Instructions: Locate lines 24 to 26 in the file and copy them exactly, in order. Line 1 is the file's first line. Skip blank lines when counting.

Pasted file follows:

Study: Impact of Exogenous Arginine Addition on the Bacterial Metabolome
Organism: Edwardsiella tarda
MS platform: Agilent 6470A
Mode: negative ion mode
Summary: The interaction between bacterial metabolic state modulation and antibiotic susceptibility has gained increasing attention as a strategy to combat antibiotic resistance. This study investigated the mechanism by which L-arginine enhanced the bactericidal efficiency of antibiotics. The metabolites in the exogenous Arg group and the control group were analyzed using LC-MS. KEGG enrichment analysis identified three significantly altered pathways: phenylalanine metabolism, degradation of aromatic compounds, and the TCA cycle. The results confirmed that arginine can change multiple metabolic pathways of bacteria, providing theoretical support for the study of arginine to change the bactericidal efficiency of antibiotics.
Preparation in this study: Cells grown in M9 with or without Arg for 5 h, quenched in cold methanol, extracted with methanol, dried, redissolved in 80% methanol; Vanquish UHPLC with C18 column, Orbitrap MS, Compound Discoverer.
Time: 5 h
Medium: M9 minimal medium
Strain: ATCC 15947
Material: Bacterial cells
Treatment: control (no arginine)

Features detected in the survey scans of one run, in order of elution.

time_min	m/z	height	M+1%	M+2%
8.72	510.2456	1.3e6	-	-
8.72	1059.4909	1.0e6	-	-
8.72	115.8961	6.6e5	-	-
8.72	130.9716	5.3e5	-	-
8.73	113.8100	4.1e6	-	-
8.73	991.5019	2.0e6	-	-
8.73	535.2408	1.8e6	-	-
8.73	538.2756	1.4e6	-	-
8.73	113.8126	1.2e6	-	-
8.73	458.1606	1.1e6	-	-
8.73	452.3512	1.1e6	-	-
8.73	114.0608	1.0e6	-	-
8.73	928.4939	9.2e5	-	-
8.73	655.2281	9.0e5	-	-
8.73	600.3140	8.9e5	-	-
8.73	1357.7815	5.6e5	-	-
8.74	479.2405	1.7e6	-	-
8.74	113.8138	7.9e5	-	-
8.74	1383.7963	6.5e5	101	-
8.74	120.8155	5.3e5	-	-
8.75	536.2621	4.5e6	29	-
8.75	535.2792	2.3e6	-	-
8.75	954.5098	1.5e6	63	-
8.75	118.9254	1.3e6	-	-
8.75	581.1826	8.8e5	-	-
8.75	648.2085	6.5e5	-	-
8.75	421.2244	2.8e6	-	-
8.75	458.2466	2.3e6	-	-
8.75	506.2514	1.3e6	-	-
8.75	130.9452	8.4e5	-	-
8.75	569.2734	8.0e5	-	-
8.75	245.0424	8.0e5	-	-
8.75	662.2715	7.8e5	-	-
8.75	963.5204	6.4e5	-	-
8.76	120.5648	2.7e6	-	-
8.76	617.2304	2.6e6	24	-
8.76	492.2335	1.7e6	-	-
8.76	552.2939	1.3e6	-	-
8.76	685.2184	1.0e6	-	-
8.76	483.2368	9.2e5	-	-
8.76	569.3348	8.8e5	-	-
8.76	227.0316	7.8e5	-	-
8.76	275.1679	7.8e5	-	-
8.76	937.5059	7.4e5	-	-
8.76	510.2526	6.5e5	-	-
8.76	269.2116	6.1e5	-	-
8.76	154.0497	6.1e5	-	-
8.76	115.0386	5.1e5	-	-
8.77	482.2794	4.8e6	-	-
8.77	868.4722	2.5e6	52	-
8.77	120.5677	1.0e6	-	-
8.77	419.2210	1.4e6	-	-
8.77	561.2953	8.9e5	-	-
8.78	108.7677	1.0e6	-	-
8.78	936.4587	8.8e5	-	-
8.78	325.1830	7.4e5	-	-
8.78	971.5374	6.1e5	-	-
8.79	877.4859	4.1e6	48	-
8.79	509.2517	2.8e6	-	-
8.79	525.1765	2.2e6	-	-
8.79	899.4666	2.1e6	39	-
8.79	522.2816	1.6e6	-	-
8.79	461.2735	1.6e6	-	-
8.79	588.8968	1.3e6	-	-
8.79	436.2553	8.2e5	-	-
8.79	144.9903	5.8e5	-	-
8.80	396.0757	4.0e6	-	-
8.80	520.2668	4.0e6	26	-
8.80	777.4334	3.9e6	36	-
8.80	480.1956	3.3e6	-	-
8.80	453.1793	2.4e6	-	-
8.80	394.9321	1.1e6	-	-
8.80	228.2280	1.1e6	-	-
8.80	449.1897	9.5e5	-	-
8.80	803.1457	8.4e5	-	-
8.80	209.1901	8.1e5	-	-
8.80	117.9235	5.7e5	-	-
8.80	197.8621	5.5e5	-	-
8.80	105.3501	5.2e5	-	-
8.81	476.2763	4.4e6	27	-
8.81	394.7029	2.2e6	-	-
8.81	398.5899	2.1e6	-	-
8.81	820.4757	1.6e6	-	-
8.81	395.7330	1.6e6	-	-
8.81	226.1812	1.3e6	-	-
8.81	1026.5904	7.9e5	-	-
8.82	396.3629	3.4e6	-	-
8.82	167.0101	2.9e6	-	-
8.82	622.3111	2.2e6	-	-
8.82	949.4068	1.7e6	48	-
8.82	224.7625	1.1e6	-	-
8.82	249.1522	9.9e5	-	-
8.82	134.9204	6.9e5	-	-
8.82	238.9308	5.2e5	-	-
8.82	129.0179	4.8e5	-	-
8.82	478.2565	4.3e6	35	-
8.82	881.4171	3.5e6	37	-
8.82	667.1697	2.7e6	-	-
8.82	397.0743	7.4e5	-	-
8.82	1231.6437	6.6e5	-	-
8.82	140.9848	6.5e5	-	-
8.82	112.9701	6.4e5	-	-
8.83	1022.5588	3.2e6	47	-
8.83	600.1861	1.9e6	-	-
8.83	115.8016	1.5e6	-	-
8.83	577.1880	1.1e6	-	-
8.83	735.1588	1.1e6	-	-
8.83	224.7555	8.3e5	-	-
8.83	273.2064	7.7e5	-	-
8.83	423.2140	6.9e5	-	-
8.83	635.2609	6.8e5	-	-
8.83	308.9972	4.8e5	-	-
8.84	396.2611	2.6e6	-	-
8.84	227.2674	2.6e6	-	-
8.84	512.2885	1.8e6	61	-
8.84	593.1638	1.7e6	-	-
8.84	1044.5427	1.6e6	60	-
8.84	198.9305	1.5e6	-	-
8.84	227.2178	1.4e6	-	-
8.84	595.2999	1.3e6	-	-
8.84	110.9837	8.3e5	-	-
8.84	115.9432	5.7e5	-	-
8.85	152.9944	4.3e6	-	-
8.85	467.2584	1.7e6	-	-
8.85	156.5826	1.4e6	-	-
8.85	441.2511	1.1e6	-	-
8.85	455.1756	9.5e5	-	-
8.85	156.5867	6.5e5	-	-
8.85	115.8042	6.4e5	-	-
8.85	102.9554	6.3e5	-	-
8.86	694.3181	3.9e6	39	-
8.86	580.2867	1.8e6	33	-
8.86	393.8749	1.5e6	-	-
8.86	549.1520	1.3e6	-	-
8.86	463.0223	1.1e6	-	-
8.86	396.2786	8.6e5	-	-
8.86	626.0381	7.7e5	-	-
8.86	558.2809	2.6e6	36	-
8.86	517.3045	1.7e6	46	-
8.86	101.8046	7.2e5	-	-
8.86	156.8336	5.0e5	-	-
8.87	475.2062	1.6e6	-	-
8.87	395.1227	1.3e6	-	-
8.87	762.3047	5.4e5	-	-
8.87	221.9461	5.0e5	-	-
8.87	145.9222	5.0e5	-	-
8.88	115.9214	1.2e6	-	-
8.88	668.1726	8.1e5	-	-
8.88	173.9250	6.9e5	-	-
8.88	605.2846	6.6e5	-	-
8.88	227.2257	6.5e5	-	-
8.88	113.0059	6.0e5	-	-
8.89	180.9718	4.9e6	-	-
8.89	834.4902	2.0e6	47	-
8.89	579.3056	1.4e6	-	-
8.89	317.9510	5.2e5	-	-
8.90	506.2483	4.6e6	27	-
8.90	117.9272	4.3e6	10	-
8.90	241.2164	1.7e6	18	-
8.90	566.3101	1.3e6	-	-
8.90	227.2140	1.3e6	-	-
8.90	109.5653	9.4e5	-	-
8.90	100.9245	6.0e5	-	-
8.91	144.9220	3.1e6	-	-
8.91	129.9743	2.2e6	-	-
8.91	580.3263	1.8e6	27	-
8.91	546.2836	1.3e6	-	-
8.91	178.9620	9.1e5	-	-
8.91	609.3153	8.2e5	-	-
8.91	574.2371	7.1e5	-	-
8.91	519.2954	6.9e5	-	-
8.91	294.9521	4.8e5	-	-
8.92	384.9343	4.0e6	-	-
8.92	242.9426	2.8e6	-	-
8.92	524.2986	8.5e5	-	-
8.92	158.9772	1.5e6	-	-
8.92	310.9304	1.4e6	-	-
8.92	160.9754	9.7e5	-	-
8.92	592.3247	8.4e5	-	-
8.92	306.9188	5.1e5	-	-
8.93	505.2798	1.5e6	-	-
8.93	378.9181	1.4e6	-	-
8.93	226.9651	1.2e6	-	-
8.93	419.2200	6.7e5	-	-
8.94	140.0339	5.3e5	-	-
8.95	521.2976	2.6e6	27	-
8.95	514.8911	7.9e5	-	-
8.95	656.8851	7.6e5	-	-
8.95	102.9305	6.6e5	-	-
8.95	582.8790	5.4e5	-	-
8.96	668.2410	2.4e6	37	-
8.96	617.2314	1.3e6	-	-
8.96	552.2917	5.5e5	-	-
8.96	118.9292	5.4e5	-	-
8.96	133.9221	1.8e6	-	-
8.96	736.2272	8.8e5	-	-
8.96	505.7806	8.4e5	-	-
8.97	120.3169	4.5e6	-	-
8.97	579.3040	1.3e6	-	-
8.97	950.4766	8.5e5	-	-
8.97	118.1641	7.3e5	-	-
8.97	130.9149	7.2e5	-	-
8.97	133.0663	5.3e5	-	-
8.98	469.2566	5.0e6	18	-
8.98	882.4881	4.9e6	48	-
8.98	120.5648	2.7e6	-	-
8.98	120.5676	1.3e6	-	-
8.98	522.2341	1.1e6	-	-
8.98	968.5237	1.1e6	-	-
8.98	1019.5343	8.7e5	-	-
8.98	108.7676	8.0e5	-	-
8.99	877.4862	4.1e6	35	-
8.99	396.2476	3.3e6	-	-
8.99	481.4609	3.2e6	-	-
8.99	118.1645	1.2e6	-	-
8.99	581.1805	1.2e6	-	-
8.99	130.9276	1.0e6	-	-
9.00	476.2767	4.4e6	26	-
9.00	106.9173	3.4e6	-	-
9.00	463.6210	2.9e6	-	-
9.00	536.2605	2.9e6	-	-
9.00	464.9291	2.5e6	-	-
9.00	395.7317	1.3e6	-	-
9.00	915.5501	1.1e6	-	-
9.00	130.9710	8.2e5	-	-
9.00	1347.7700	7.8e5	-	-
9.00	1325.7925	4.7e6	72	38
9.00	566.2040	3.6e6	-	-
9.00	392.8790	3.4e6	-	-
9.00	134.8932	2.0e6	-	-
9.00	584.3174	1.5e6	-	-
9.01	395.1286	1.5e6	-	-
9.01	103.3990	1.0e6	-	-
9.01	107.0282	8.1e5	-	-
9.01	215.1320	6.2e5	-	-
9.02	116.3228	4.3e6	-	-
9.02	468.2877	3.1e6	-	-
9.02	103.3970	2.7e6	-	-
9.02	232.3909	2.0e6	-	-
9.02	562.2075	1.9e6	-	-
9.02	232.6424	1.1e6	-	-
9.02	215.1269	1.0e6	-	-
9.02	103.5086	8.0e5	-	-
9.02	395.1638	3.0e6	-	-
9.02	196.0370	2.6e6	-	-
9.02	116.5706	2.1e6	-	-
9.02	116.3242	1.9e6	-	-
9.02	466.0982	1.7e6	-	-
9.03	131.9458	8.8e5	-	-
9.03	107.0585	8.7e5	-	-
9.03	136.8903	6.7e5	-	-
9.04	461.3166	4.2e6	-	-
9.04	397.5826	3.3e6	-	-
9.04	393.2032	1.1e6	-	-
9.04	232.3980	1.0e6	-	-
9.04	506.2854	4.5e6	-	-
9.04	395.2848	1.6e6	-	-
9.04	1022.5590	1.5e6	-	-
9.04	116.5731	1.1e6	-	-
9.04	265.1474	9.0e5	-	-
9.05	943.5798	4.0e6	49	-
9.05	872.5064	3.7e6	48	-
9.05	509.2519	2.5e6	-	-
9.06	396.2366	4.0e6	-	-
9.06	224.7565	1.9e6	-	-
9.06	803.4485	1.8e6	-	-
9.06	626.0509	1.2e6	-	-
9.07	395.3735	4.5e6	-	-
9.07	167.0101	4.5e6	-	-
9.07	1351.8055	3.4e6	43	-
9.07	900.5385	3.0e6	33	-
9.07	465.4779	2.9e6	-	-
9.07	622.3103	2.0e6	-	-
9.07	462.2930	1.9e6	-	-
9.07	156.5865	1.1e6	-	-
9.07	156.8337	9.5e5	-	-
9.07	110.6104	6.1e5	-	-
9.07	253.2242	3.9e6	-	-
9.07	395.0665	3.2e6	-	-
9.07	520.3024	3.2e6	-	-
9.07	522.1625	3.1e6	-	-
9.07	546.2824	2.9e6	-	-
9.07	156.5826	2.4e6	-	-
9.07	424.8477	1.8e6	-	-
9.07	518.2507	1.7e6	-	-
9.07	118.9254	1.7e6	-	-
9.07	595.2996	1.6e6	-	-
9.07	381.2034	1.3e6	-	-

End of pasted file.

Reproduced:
8.73	452.3512	1.1e6	-	-
8.73	114.0608	1.0e6	-	-
8.73	928.4939	9.2e5	-	-